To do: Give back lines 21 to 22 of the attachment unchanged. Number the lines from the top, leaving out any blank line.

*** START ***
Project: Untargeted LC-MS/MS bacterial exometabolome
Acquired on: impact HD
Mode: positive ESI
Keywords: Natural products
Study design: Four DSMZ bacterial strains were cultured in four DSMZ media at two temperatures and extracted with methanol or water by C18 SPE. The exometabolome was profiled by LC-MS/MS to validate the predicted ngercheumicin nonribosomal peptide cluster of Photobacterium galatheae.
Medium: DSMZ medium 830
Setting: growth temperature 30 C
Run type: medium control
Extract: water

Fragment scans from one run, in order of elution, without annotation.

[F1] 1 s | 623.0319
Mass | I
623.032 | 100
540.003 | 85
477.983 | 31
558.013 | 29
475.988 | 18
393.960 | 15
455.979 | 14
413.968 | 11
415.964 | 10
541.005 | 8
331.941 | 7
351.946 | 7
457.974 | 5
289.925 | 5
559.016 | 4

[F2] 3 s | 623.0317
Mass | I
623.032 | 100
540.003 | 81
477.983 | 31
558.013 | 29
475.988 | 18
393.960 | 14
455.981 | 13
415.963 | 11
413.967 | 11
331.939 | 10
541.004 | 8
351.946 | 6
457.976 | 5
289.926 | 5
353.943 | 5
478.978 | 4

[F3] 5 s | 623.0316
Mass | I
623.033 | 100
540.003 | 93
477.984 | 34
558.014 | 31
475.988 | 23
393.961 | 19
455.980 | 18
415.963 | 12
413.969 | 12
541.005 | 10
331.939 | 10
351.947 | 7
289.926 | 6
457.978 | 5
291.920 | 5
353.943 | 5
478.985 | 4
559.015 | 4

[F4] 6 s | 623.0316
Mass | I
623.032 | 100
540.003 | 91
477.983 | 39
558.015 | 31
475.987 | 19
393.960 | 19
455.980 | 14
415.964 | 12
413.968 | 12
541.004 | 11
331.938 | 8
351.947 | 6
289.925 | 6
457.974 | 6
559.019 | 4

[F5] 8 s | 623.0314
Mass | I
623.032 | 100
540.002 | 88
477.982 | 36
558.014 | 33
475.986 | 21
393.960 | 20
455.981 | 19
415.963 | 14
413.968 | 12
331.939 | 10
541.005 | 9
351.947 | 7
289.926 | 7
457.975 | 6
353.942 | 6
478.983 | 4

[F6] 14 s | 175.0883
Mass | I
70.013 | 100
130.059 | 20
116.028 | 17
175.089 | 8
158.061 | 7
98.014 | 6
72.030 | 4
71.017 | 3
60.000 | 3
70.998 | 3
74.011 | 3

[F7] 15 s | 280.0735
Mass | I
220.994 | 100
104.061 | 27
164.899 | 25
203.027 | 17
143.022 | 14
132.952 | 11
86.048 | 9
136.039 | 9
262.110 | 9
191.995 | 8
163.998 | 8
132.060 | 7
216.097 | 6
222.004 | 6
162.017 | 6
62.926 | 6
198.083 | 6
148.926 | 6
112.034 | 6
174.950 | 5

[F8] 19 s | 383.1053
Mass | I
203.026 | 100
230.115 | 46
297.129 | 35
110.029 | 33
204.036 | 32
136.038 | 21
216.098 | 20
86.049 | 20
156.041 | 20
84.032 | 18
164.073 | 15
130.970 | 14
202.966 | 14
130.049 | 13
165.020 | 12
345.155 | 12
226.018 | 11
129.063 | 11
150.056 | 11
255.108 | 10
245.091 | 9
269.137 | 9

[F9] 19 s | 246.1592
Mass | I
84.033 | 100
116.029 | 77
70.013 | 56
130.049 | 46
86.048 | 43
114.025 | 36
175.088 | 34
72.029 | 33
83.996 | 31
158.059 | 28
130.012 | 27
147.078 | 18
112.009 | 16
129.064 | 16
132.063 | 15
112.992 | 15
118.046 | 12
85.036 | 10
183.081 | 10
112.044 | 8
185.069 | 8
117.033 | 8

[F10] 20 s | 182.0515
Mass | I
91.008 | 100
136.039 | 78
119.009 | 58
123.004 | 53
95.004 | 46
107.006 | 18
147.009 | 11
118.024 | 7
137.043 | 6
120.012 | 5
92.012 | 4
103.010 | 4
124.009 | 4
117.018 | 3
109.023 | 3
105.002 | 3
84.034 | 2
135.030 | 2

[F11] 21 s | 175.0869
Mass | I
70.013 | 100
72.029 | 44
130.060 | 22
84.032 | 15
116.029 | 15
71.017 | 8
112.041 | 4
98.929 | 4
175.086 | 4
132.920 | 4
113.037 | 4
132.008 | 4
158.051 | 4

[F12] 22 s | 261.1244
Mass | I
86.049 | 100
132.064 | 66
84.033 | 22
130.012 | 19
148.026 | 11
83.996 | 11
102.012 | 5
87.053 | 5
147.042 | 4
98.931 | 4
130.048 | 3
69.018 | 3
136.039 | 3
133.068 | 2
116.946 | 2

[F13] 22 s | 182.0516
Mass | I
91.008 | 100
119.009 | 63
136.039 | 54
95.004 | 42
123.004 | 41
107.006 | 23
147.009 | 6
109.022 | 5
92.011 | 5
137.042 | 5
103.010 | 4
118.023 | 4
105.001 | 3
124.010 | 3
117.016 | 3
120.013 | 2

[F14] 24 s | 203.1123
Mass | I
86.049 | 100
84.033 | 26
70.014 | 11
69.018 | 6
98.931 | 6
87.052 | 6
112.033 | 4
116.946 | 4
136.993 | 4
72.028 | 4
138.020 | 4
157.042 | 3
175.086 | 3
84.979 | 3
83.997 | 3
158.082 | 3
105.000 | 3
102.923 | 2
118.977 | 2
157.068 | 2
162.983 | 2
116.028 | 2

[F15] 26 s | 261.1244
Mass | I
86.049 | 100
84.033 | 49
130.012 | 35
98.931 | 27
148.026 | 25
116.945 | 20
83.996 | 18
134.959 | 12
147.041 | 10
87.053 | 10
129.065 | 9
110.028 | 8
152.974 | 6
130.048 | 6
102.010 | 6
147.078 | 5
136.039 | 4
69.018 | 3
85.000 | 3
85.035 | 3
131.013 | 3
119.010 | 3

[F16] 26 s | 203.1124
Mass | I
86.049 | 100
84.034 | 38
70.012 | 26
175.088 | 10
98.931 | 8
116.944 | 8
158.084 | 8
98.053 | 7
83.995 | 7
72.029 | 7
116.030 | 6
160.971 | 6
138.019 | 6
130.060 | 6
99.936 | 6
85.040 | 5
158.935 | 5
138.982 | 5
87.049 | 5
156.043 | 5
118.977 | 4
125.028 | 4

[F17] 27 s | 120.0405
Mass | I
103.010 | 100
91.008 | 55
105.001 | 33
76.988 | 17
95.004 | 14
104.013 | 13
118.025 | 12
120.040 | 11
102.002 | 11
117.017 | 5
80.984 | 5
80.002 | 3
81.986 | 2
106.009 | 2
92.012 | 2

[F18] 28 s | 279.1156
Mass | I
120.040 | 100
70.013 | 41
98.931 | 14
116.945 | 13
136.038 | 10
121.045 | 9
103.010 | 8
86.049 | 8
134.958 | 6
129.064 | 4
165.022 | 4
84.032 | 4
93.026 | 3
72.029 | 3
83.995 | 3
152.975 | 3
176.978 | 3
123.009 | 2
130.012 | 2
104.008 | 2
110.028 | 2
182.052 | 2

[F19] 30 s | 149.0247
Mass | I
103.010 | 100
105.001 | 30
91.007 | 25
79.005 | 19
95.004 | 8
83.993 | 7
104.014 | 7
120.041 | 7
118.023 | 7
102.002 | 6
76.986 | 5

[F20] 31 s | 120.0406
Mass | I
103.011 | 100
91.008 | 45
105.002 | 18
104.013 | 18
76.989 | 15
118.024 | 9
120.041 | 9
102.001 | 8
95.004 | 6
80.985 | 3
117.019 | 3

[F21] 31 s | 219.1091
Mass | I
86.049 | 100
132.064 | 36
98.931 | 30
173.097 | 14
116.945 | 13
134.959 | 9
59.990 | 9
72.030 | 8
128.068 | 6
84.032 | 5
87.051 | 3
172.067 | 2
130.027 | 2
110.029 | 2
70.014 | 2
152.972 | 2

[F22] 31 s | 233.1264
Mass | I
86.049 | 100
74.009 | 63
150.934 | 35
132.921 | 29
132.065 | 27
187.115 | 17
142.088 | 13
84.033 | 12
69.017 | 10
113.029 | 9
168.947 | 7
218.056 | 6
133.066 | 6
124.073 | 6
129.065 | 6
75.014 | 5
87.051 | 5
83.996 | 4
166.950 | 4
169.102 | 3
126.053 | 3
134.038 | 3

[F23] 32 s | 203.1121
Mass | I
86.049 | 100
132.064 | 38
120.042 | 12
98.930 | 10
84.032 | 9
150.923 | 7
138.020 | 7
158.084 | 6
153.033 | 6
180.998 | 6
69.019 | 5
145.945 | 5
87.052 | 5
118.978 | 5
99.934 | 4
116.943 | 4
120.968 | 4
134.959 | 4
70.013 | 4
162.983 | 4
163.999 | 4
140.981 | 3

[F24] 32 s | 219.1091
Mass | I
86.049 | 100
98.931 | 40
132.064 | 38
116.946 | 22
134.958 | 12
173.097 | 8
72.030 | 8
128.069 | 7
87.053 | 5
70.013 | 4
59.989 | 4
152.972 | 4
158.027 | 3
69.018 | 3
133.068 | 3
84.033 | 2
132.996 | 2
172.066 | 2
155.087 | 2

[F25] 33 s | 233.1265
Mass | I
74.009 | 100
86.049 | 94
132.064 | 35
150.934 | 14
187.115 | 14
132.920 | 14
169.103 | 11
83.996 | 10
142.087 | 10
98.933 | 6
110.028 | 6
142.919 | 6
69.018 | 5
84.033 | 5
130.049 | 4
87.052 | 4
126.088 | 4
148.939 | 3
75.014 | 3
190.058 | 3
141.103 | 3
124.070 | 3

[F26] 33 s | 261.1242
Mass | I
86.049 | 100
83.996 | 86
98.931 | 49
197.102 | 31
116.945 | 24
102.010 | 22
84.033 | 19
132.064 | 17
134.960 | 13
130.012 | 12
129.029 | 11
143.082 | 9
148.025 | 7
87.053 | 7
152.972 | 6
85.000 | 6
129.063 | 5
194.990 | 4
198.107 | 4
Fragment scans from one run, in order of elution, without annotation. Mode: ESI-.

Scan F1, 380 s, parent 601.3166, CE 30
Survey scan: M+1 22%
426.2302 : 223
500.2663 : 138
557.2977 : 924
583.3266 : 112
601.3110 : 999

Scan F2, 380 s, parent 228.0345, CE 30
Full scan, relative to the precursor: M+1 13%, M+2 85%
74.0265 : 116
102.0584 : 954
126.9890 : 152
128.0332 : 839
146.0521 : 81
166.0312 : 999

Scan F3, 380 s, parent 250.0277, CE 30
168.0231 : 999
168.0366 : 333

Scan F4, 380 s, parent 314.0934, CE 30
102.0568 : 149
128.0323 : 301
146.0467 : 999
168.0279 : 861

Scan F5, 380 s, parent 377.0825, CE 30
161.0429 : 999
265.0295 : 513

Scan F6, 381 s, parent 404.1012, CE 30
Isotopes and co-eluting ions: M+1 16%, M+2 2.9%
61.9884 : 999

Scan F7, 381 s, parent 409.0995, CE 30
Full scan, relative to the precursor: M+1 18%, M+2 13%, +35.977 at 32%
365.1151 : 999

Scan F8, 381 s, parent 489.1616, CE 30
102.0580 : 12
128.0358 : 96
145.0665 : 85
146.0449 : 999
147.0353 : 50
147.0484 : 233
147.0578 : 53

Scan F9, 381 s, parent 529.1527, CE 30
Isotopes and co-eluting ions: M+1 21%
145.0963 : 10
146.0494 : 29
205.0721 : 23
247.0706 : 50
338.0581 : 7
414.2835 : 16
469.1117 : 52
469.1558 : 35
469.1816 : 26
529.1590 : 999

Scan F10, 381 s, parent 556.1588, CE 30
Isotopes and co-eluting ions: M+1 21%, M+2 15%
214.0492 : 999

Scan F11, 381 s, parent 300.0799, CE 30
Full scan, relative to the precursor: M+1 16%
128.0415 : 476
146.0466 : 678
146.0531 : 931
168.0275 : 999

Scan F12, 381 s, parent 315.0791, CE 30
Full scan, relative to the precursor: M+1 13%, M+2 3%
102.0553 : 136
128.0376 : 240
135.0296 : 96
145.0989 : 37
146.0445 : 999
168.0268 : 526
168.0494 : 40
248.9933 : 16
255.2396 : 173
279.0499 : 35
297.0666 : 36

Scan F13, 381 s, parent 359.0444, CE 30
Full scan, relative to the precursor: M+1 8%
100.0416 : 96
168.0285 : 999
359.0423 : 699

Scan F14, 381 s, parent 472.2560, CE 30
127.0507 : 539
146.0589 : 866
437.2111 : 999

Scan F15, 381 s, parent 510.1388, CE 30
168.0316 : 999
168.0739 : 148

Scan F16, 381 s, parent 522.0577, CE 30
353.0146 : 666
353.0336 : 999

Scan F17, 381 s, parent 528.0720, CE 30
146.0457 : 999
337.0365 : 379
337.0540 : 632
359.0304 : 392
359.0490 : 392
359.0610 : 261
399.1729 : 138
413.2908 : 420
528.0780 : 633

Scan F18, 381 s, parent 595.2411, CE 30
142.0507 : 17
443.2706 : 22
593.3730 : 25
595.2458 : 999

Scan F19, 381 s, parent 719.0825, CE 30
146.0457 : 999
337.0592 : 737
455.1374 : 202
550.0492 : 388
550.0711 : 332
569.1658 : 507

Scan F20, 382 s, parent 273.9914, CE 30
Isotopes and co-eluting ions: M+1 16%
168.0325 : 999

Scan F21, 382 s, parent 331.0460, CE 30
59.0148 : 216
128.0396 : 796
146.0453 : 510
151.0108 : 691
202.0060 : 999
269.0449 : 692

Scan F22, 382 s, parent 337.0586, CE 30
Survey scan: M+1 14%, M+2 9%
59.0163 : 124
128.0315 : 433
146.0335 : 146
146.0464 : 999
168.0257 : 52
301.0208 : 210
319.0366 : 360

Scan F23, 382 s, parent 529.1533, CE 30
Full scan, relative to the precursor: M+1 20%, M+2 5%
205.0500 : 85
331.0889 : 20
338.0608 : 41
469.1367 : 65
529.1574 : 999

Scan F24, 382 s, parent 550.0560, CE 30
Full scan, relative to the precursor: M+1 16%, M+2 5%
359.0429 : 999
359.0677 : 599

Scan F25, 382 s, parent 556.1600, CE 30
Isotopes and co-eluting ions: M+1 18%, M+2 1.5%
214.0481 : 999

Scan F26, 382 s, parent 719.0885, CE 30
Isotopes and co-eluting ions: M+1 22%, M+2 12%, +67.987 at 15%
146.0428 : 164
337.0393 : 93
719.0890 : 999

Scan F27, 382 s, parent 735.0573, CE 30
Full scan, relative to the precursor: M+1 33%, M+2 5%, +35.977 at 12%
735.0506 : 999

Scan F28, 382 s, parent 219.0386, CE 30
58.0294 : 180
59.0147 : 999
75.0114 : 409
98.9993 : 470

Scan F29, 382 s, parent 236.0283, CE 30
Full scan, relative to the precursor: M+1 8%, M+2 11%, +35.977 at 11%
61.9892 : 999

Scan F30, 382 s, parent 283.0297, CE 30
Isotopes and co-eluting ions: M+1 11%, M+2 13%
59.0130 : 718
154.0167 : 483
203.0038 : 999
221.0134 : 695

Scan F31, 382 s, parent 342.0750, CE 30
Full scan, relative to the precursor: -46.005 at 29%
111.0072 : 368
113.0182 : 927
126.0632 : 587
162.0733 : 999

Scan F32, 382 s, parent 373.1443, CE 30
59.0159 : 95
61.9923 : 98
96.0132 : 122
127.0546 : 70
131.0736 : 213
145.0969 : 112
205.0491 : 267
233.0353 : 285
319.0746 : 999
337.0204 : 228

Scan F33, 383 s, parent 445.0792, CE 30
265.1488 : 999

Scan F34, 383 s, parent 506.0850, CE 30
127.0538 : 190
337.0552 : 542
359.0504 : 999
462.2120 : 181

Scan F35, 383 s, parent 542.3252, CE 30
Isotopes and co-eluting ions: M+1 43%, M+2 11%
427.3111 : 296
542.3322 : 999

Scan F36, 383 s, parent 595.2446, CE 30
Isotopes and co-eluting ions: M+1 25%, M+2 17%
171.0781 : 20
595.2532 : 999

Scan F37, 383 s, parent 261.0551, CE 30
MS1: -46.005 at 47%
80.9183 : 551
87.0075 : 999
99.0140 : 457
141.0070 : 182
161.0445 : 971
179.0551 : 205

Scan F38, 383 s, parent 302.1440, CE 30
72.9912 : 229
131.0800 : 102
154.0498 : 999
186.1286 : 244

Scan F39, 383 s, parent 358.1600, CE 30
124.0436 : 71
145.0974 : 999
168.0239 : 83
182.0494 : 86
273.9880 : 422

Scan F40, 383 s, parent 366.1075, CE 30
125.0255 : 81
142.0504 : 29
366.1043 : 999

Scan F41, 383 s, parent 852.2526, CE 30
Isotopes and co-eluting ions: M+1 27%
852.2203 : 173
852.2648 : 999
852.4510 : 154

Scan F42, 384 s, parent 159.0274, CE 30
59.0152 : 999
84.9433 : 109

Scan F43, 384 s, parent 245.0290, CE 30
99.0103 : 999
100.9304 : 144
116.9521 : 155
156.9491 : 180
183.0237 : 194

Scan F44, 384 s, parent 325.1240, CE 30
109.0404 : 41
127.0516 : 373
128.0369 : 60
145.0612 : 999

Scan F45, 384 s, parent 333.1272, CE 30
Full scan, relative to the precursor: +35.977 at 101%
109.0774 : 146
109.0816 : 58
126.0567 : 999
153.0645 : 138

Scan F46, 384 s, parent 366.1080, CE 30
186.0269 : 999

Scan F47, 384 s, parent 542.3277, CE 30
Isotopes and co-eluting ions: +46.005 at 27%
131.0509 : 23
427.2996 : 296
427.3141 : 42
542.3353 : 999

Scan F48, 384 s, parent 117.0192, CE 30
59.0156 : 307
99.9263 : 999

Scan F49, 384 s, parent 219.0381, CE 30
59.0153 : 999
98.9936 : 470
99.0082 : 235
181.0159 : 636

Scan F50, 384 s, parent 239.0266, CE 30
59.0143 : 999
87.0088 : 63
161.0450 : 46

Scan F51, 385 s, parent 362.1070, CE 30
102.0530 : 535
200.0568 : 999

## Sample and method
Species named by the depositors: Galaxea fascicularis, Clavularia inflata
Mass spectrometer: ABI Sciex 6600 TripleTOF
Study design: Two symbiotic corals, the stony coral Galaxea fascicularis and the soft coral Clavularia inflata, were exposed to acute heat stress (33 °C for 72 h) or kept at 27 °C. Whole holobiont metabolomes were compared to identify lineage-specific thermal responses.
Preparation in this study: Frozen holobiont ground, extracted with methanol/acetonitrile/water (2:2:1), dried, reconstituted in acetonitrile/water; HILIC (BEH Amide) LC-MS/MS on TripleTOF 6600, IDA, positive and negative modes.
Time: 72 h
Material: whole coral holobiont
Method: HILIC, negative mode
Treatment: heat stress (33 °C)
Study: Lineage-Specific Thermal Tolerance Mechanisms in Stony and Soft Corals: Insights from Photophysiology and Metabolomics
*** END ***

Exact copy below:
415.964 | 10
541.005 | 8